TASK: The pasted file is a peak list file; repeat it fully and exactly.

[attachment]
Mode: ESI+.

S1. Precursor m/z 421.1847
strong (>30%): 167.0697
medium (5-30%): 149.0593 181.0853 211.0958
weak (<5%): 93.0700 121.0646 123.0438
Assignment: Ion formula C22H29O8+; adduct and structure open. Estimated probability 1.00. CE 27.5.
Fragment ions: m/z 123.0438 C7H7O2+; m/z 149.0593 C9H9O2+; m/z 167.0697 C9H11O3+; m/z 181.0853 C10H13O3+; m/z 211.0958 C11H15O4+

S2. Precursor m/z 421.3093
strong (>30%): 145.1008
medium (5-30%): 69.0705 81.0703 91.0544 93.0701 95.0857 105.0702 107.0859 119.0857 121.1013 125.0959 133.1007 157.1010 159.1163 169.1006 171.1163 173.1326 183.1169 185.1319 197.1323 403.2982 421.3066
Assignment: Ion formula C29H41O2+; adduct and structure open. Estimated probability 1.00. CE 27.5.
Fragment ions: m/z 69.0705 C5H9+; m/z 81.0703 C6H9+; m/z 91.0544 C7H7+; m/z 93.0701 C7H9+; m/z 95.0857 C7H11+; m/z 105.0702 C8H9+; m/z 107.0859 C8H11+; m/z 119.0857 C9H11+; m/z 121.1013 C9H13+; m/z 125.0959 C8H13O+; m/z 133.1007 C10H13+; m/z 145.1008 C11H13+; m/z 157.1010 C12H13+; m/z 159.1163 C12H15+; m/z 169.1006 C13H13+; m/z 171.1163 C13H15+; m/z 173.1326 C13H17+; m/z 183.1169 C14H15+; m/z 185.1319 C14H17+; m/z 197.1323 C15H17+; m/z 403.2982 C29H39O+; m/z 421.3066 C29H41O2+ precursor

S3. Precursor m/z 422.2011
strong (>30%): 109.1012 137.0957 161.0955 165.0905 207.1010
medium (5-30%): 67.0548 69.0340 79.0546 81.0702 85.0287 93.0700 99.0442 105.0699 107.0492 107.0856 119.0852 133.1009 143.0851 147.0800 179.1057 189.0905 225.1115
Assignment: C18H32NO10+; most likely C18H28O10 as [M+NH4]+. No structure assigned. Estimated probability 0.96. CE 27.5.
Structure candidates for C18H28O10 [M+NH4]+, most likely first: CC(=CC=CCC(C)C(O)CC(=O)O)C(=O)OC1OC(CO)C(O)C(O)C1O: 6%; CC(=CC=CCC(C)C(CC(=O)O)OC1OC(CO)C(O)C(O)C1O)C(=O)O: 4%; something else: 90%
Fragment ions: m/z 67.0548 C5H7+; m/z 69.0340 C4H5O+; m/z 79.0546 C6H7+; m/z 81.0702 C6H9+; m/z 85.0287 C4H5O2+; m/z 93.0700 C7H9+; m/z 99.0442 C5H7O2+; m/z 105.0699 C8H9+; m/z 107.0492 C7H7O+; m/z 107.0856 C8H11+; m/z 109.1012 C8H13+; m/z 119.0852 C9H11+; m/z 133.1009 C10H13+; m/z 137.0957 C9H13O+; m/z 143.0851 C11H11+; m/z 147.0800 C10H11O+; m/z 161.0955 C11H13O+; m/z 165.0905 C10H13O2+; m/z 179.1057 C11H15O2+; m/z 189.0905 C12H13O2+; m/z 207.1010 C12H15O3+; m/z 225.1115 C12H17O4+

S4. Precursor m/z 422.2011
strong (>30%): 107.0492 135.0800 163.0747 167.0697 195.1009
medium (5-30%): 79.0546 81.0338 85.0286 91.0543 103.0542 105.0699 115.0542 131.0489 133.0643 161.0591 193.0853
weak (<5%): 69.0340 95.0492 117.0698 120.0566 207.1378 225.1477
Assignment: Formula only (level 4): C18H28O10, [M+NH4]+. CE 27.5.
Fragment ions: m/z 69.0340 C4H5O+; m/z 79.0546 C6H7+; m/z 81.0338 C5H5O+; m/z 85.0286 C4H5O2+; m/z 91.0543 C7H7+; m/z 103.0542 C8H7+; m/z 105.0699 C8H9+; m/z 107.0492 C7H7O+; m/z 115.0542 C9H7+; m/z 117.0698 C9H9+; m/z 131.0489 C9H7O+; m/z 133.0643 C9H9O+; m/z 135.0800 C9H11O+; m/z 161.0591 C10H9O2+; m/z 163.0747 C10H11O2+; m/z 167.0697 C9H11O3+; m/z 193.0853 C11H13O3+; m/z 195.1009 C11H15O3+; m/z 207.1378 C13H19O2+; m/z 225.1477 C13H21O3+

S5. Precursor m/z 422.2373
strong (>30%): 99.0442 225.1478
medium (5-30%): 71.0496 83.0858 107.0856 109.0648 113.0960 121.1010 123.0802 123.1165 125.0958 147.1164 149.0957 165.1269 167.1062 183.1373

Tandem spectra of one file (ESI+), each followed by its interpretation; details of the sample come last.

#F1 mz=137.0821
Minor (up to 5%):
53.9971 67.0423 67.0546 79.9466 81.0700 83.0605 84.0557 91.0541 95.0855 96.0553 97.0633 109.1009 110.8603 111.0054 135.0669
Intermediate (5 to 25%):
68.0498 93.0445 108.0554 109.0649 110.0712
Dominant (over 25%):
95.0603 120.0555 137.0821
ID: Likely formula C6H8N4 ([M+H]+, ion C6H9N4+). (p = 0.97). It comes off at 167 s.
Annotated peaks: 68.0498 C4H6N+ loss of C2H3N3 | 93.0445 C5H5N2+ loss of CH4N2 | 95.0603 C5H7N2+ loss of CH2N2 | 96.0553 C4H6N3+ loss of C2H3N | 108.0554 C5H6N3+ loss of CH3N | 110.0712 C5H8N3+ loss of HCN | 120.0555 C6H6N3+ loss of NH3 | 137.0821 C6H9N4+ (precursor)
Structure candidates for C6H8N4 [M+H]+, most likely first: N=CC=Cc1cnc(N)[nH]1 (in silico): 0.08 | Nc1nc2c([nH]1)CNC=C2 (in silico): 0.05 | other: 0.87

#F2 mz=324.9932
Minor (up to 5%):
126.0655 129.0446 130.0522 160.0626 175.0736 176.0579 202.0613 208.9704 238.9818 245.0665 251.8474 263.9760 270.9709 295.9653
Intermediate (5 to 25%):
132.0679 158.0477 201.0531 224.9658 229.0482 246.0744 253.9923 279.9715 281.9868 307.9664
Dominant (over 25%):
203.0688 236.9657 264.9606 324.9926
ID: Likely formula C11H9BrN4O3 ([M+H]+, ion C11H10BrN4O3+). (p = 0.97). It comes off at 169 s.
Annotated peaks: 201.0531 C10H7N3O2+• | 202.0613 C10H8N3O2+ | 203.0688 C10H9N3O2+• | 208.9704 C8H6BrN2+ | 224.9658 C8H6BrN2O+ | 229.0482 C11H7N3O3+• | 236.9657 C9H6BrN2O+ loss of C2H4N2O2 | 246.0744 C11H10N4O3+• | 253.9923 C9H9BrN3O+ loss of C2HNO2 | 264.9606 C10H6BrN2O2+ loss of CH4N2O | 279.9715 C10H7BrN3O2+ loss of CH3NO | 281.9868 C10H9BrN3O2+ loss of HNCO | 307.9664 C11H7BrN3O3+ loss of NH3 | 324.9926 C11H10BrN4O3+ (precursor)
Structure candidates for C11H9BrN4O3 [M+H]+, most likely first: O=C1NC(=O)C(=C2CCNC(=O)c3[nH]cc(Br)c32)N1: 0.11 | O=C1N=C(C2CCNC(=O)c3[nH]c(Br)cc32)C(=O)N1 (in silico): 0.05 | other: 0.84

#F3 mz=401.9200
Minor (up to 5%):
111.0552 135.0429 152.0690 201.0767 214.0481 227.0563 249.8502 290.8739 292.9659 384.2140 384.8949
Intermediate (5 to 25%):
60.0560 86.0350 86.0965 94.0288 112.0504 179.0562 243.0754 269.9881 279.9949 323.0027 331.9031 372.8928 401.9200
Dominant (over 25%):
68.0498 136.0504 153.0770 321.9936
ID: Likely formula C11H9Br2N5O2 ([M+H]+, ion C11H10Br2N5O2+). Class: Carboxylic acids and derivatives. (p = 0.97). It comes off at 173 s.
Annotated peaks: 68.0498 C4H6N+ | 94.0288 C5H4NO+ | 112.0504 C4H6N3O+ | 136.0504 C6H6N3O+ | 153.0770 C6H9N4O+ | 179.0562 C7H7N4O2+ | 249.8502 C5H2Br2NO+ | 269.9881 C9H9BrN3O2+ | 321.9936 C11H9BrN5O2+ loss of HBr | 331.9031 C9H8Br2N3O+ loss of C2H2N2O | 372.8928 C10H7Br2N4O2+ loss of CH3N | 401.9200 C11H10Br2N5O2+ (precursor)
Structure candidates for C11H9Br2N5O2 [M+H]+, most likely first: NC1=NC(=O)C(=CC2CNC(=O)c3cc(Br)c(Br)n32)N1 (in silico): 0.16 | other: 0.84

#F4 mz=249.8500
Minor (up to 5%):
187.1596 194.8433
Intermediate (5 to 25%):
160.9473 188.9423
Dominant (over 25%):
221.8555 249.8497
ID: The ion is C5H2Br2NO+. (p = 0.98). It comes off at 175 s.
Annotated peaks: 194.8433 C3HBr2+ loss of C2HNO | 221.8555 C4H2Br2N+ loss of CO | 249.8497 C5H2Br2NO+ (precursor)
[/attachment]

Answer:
Mode: ESI+.

S1. Precursor m/z 421.1847
strong (>30%): 167.0697
medium (5-30%): 149.0593 181.0853 211.0958
weak (<5%): 93.0700 121.0646 123.0438
Assignment: Ion formula C22H29O8+; adduct and structure open. Estimated probability 1.00. CE 27.5.
Fragment ions: m/z 123.0438 C7H7O2+; m/z 149.0593 C9H9O2+; m/z 167.0697 C9H11O3+; m/z 181.0853 C10H13O3+; m/z 211.0958 C11H15O4+

S2. Precursor m/z 421.3093
strong (>30%): 145.1008
medium (5-30%): 69.0705 81.0703 91.0544 93.0701 95.0857 105.0702 107.0859 119.0857 121.1013 125.0959 133.1007 157.1010 159.1163 169.1006 171.1163 173.1326 183.1169 185.1319 197.1323 403.2982 421.3066
Assignment: Ion formula C29H41O2+; adduct and structure open. Estimated probability 1.00. CE 27.5.
Fragment ions: m/z 69.0705 C5H9+; m/z 81.0703 C6H9+; m/z 91.0544 C7H7+; m/z 93.0701 C7H9+; m/z 95.0857 C7H11+; m/z 105.0702 C8H9+; m/z 107.0859 C8H11+; m/z 119.0857 C9H11+; m/z 121.1013 C9H13+; m/z 125.0959 C8H13O+; m/z 133.1007 C10H13+; m/z 145.1008 C11H13+; m/z 157.1010 C12H13+; m/z 159.1163 C12H15+; m/z 169.1006 C13H13+; m/z 171.1163 C13H15+; m/z 173.1326 C13H17+; m/z 183.1169 C14H15+; m/z 185.1319 C14H17+; m/z 197.1323 C15H17+; m/z 403.2982 C29H39O+; m/z 421.3066 C29H41O2+ precursor

S3. Precursor m/z 422.2011
strong (>30%): 109.1012 137.0957 161.0955 165.0905 207.1010
medium (5-30%): 67.0548 69.0340 79.0546 81.0702 85.0287 93.0700 99.0442 105.0699 107.0492 107.0856 119.0852 133.1009 143.0851 147.0800 179.1057 189.0905 225.1115
Assignment: C18H32NO10+; most likely C18H28O10 as [M+NH4]+. No structure assigned. Estimated probability 0.96. CE 27.5.
Structure candidates for C18H28O10 [M+NH4]+, most likely first: CC(=CC=CCC(C)C(O)CC(=O)O)C(=O)OC1OC(CO)C(O)C(O)C1O: 6%; CC(=CC=CCC(C)C(CC(=O)O)OC1OC(CO)C(O)C(O)C1O)C(=O)O: 4%; something else: 90%
Fragment ions: m/z 67.0548 C5H7+; m/z 69.0340 C4H5O+; m/z 79.0546 C6H7+; m/z 81.0702 C6H9+; m/z 85.0287 C4H5O2+; m/z 93.0700 C7H9+; m/z 99.0442 C5H7O2+; m/z 105.0699 C8H9+; m/z 107.0492 C7H7O+; m/z 107.0856 C8H11+; m/z 109.1012 C8H13+; m/z 119.0852 C9H11+; m/z 133.1009 C10H13+; m/z 137.0957 C9H13O+; m/z 143.0851 C11H11+; m/z 147.0800 C10H11O+; m/z 161.0955 C11H13O+; m/z 165.0905 C10H13O2+; m/z 179.1057 C11H15O2+; m/z 189.0905 C12H13O2+; m/z 207.1010 C12H15O3+; m/z 225.1115 C12H17O4+

S4. Precursor m/z 422.2011
strong (>30%): 107.0492 135.0800 163.0747 167.0697 195.1009
medium (5-30%): 79.0546 81.0338 85.0286 91.0543 103.0542 105.0699 115.0542 131.0489 133.0643 161.0591 193.0853
weak (<5%): 69.0340 95.0492 117.0698 120.0566 207.1378 225.1477
Assignment: Formula only (level 4): C18H28O10, [M+NH4]+. CE 27.5.
Fragment ions: m/z 69.0340 C4H5O+; m/z 79.0546 C6H7+; m/z 81.0338 C5H5O+; m/z 85.0286 C4H5O2+; m/z 91.0543 C7H7+; m/z 103.0542 C8H7+; m/z 105.0699 C8H9+; m/z 107.0492 C7H7O+; m/z 115.0542 C9H7+; m/z 117.0698 C9H9+; m/z 131.0489 C9H7O+; m/z 133.0643 C9H9O+; m/z 135.0800 C9H11O+; m/z 161.0591 C10H9O2+; m/z 163.0747 C10H11O2+; m/z 167.0697 C9H11O3+; m/z 193.0853 C11H13O3+; m/z 195.1009 C11H15O3+; m/z 207.1378 C13H19O2+; m/z 225.1477 C13H21O3+

S5. Precursor m/z 422.2373
strong (>30%): 99.0442 225.1478
medium (5-30%): 71.0496 83.0858 107.0856 109.0648 113.0960 121.1010 123.0802 123.1165 125.0958 147.1164 149.0957 165.1269 167.1062 183.1373

Tandem spectra of one file (ESI+), each followed by its interpretation; details of the sample come last.

#F1 mz=137.0821
Minor (up to 5%):
53.9971 67.0423 67.0546 79.9466 81.0700 83.0605 84.0557 91.0541 95.0855 96.0553 97.0633 109.1009 110.8603 111.0054 135.0669
Intermediate (5 to 25%):
68.0498 93.0445 108.0554 109.0649 110.0712
Dominant (over 25%):
95.0603 120.0555 137.0821
ID: Likely formula C6H8N4 ([M+H]+, ion C6H9N4+). (p = 0.97). It comes off at 167 s.
Annotated peaks: 68.0498 C4H6N+ loss of C2H3N3 | 93.0445 C5H5N2+ loss of CH4N2 | 95.0603 C5H7N2+ loss of CH2N2 | 96.0553 C4H6N3+ loss of C2H3N | 108.0554 C5H6N3+ loss of CH3N | 110.0712 C5H8N3+ loss of HCN | 120.0555 C6H6N3+ loss of NH3 | 137.0821 C6H9N4+ (precursor)
Structure candidates for C6H8N4 [M+H]+, most likely first: N=CC=Cc1cnc(N)[nH]1 (in silico): 0.08 | Nc1nc2c([nH]1)CNC=C2 (in silico): 0.05 | other: 0.87

#F2 mz=324.9932
Minor (up to 5%):
126.0655 129.0446 130.0522 160.0626 175.0736 176.0579 202.0613 208.9704 238.9818 245.0665 251.8474 263.9760 270.9709 295.9653
Intermediate (5 to 25%):
132.0679 158.0477 201.0531 224.9658 229.0482 246.0744 253.9923 279.9715 281.9868 307.9664
Dominant (over 25%):
203.0688 236.9657 264.9606 324.9926
ID: Likely formula C11H9BrN4O3 ([M+H]+, ion C11H10BrN4O3+). (p = 0.97). It comes off at 169 s.
Annotated peaks: 201.0531 C10H7N3O2+• | 202.0613 C10H8N3O2+ | 203.0688 C10H9N3O2+• | 208.9704 C8H6BrN2+ | 224.9658 C8H6BrN2O+ | 229.0482 C11H7N3O3+• | 236.9657 C9H6BrN2O+ loss of C2H4N2O2 | 246.0744 C11H10N4O3+• | 253.9923 C9H9BrN3O+ loss of C2HNO2 | 264.9606 C10H6BrN2O2+ loss of CH4N2O | 279.9715 C10H7BrN3O2+ loss of CH3NO | 281.9868 C10H9BrN3O2+ loss of HNCO | 307.9664 C11H7BrN3O3+ loss of NH3 | 324.9926 C11H10BrN4O3+ (precursor)
Structure candidates for C11H9BrN4O3 [M+H]+, most likely first: O=C1NC(=O)C(=C2CCNC(=O)c3[nH]cc(Br)c32)N1: 0.11 | O=C1N=C(C2CCNC(=O)c3[nH]c(Br)cc32)C(=O)N1 (in silico): 0.05 | other: 0.84

#F3 mz=401.9200
Minor (up to 5%):
111.0552 135.0429 152.0690 201.0767 214.0481 227.0563 249.8502 290.8739 292.9659 384.2140 384.8949
Intermediate (5 to 25%):
60.0560 86.0350 86.0965 94.0288 112.0504 179.0562 243.0754 269.9881 279.9949 323.0027 331.9031 372.8928 401.9200
Dominant (over 25%):
68.0498 136.0504 153.0770 321.9936
ID: Likely formula C11H9Br2N5O2 ([M+H]+, ion C11H10Br2N5O2+). Class: Carboxylic acids and derivatives. (p = 0.97). It comes off at 173 s.
Annotated peaks: 68.0498 C4H6N+ | 94.0288 C5H4NO+ | 112.0504 C4H6N3O+ | 136.0504 C6H6N3O+ | 153.0770 C6H9N4O+ | 179.0562 C7H7N4O2+ | 249.8502 C5H2Br2NO+ | 269.9881 C9H9BrN3O2+ | 321.9936 C11H9BrN5O2+ loss of HBr | 331.9031 C9H8Br2N3O+ loss of C2H2N2O | 372.8928 C10H7Br2N4O2+ loss of CH3N | 401.9200 C11H10Br2N5O2+ (precursor)
Structure candidates for C11H9Br2N5O2 [M+H]+, most likely first: NC1=NC(=O)C(=CC2CNC(=O)c3cc(Br)c(Br)n32)N1 (in silico): 0.16 | other: 0.84

#F4 mz=249.8500
Minor (up to 5%):
187.1596 194.8433
Intermediate (5 to 25%):
160.9473 188.9423
Dominant (over 25%):
221.8555 249.8497
ID: The ion is C5H2Br2NO+. (p = 0.98). It comes off at 175 s.
Annotated peaks: 194.8433 C3HBr2+ loss of C2HNO | 221.8555 C4H2Br2N+ loss of CO | 249.8497 C5H2Br2NO+ (precursor)